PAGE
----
Writing a book online and facilitating a discussion around it seems to be very popular these days. McKenzie Wark is working on GAM3R 7H30RY which will be published by Harvard University Press in April 2007, and it will contain contributions from readers of his site. Readers are discussing and participating in the writing process and the networked book is born. The Institute for the Future of the Book is concerned with issues around “the book’s reinvention in a networked environment.”1
Lawrence Lessig’s new book Code Version 2.0 (a follow up on Code and Other Laws of Cyberspace) is partly written through a collaborative Wiki. Lessig actually makes a tribute to Wikipedia in his book by stating “to Wikipedia: the one surprise that teaches more than everything here.” McKenzie Wark’s book is only readable online but Lessig’s finished book is actually available as a download for free! Although I am still a big fan of the old fashioned book made of trees, I am also a huge fan of the networked book:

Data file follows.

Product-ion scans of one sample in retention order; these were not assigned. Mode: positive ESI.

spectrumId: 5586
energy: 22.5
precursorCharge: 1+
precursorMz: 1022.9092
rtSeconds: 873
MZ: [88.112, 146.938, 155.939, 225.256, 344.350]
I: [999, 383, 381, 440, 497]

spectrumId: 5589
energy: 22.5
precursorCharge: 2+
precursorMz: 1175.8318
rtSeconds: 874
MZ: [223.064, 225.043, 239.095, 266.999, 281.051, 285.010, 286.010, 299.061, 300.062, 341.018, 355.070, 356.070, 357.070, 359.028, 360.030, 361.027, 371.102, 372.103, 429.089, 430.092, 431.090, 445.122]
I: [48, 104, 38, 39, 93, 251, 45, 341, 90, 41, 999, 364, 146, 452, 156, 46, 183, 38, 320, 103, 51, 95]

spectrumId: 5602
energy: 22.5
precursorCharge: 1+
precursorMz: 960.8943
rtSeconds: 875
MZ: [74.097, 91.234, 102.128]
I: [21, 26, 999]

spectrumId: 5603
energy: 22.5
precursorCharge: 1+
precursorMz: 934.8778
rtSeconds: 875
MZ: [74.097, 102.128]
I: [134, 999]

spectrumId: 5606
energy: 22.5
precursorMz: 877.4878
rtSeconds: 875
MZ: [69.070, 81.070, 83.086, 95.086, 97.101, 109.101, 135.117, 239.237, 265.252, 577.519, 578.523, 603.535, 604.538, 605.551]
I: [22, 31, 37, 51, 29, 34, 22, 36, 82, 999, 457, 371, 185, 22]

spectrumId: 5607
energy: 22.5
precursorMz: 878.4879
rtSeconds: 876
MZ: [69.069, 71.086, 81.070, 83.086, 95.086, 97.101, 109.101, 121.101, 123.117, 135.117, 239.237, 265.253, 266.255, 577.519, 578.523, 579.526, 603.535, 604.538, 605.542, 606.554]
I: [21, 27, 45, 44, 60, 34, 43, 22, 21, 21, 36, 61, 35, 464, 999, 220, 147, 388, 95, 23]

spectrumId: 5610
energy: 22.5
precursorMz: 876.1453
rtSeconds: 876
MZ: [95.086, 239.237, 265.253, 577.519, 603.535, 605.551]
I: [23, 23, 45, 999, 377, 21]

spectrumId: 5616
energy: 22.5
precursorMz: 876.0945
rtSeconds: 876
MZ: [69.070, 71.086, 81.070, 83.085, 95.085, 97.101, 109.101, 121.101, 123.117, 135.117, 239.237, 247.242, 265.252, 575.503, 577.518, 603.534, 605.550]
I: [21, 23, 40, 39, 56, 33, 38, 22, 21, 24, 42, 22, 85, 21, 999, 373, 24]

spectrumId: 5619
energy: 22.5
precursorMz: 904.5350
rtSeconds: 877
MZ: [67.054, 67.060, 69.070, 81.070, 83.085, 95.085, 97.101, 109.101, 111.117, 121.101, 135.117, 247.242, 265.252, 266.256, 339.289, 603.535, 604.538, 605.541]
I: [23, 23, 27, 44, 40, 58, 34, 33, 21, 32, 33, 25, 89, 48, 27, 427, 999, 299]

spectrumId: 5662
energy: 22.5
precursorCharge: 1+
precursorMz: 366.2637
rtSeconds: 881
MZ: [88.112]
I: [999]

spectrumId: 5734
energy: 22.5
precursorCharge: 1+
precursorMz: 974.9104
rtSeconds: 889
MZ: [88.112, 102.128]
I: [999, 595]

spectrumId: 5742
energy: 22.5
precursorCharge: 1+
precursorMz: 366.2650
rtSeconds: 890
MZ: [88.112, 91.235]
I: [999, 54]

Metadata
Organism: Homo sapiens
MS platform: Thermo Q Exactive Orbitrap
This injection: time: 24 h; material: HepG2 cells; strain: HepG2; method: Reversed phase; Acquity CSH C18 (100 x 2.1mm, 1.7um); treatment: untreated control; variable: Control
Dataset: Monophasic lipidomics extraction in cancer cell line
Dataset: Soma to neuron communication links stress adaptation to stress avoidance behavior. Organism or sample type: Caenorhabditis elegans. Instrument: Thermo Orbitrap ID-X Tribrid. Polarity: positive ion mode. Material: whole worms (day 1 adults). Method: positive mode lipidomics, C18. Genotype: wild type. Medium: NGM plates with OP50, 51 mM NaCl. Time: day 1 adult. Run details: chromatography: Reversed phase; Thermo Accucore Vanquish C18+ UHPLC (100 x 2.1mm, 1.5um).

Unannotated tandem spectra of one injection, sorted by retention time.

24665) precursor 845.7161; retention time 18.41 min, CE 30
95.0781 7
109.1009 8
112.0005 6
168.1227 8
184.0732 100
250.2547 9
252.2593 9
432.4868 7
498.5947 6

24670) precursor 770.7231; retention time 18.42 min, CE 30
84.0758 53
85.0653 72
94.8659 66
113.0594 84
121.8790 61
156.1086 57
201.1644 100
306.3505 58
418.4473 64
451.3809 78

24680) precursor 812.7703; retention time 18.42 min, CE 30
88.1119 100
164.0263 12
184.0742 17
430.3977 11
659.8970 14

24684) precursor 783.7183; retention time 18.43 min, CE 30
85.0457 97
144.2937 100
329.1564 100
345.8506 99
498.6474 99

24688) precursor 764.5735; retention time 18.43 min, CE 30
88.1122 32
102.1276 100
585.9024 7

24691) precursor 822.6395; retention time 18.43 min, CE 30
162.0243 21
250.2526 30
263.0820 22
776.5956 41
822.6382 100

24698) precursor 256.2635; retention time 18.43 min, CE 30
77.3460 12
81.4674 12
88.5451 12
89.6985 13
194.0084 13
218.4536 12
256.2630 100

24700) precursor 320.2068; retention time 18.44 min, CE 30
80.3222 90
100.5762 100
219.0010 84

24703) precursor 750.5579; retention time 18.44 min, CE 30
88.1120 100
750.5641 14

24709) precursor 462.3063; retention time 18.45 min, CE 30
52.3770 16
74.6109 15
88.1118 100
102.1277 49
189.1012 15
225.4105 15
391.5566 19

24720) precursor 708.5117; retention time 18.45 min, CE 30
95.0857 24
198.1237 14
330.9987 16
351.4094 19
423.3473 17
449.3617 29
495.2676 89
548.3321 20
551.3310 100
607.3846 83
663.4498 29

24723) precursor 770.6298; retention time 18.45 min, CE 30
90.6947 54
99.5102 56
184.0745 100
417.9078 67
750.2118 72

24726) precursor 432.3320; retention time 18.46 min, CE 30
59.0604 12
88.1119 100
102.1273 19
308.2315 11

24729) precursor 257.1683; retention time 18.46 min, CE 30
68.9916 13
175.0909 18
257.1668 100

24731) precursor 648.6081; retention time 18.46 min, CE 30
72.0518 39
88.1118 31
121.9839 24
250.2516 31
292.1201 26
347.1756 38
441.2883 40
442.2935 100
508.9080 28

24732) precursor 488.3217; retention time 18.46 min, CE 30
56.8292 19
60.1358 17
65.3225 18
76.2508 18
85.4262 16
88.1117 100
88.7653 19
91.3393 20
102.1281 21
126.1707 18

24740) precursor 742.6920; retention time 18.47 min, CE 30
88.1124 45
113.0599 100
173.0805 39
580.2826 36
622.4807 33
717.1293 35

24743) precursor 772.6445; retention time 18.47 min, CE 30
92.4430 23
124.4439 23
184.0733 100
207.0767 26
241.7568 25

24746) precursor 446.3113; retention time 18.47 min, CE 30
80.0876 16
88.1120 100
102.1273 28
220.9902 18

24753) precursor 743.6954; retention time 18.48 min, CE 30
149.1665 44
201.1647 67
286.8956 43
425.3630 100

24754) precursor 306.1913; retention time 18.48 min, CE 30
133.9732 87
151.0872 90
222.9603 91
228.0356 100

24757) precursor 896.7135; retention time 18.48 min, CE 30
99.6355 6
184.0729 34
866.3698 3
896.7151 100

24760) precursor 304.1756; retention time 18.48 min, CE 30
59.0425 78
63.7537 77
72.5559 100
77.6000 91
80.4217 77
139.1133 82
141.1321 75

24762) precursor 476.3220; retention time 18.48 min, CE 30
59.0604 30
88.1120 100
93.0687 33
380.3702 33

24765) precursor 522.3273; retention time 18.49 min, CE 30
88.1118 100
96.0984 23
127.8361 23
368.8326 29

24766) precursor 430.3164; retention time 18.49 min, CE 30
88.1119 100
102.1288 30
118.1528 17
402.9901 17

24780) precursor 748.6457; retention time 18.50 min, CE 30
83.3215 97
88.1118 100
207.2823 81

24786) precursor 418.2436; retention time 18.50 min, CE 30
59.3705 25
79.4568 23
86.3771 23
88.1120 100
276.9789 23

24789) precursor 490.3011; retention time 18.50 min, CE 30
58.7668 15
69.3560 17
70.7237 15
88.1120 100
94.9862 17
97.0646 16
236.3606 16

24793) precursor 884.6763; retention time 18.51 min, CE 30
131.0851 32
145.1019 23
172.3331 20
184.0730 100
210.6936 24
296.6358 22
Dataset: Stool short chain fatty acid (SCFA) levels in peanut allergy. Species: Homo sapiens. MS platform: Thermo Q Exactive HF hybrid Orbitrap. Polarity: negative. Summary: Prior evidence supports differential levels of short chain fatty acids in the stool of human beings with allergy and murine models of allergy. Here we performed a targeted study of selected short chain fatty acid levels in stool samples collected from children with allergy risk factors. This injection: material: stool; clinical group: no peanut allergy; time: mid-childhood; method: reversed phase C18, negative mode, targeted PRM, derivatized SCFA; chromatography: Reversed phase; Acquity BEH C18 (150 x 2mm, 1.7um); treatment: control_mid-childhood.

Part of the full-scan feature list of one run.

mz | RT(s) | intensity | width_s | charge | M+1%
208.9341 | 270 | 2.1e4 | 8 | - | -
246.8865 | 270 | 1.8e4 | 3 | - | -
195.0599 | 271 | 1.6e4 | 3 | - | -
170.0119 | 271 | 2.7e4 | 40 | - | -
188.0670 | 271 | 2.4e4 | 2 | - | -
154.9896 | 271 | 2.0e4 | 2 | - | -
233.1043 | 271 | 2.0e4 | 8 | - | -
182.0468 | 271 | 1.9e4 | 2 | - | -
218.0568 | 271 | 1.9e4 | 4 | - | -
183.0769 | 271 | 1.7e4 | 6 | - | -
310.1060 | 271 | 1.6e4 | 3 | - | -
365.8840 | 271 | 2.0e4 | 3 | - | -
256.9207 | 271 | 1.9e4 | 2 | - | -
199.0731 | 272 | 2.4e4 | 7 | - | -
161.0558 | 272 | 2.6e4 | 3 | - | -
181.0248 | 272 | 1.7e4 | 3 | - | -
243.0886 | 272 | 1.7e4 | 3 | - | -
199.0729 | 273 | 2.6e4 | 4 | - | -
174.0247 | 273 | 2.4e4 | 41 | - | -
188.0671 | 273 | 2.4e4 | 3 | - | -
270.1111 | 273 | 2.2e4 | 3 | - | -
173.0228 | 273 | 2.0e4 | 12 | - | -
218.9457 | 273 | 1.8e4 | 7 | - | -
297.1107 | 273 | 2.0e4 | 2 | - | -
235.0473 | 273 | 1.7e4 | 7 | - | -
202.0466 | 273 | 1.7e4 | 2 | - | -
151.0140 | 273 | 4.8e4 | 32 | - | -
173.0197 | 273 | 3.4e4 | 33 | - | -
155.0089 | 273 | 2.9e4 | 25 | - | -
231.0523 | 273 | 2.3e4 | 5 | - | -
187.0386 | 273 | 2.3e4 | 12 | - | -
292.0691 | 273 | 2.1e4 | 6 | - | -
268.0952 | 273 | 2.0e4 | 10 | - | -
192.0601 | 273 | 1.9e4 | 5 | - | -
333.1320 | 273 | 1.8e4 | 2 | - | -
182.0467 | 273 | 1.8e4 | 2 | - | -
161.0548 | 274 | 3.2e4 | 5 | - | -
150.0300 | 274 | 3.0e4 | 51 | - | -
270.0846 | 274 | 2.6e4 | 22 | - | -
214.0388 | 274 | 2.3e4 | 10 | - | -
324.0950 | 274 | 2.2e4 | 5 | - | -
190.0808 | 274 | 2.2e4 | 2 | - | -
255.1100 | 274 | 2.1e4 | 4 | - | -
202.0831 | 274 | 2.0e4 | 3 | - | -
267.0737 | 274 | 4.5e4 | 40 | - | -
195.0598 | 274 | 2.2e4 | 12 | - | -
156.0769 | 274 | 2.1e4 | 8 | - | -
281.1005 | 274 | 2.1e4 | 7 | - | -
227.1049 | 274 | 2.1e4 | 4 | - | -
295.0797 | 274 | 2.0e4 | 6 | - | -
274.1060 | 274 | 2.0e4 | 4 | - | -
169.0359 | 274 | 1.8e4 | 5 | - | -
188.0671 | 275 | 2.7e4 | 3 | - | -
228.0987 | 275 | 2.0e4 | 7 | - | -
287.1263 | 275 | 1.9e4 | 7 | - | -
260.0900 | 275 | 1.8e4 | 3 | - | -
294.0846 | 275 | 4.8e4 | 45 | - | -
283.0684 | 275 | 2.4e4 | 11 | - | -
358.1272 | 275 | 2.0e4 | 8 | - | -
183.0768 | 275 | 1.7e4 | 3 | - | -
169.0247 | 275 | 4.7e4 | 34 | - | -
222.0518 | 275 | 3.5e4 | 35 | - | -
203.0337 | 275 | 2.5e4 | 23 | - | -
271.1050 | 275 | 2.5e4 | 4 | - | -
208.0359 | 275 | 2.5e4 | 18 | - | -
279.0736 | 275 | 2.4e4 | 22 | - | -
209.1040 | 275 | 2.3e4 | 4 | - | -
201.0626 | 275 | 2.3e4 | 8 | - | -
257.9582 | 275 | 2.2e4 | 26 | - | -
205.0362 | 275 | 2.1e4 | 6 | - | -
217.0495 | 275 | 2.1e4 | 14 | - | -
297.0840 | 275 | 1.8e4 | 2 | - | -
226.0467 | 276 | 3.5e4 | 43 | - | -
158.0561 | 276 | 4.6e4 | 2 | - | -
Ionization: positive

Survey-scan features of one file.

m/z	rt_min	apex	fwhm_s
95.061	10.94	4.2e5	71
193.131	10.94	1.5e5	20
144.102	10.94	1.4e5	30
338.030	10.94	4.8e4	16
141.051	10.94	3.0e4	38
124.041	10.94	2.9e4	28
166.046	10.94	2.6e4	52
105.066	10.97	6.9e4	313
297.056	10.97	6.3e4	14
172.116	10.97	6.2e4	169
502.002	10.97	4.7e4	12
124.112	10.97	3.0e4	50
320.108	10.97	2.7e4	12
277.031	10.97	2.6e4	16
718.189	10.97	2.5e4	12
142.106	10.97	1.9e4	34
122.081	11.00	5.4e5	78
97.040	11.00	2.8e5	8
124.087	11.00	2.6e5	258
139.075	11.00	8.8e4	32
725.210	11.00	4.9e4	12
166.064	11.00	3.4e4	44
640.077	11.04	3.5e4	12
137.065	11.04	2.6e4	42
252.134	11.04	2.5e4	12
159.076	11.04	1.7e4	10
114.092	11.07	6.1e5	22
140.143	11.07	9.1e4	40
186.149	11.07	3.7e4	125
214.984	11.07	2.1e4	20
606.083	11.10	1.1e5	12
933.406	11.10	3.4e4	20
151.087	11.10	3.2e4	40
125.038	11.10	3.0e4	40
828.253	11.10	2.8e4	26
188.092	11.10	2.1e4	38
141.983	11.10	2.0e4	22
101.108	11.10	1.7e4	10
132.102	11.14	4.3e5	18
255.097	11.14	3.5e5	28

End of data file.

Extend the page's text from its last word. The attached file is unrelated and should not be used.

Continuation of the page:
Unlike the printed book, the networked book is not bound by time or space. It is an evolving entity within an ecology of readers, authors and texts. Unlike the printed book, the networked book is never finished: it is always a work in progress.
As such, the Institute is deeply concerned with the surrounding forces that will shape the network environment and the conditions of culture: network neutrality, copyright and privacy. We believe that a free, neutral network, a progressive intellectual property system, and robust safeguards for privacy are essential conditions for an enlightened digital age.2
Both GAM3R 7H30RY and Code Version 2.0 have been licensed under a Creative Commons license (Code Version 2.0 with a more open license than GAM3R 7H30RY) making way for a new kind of book in the digital age.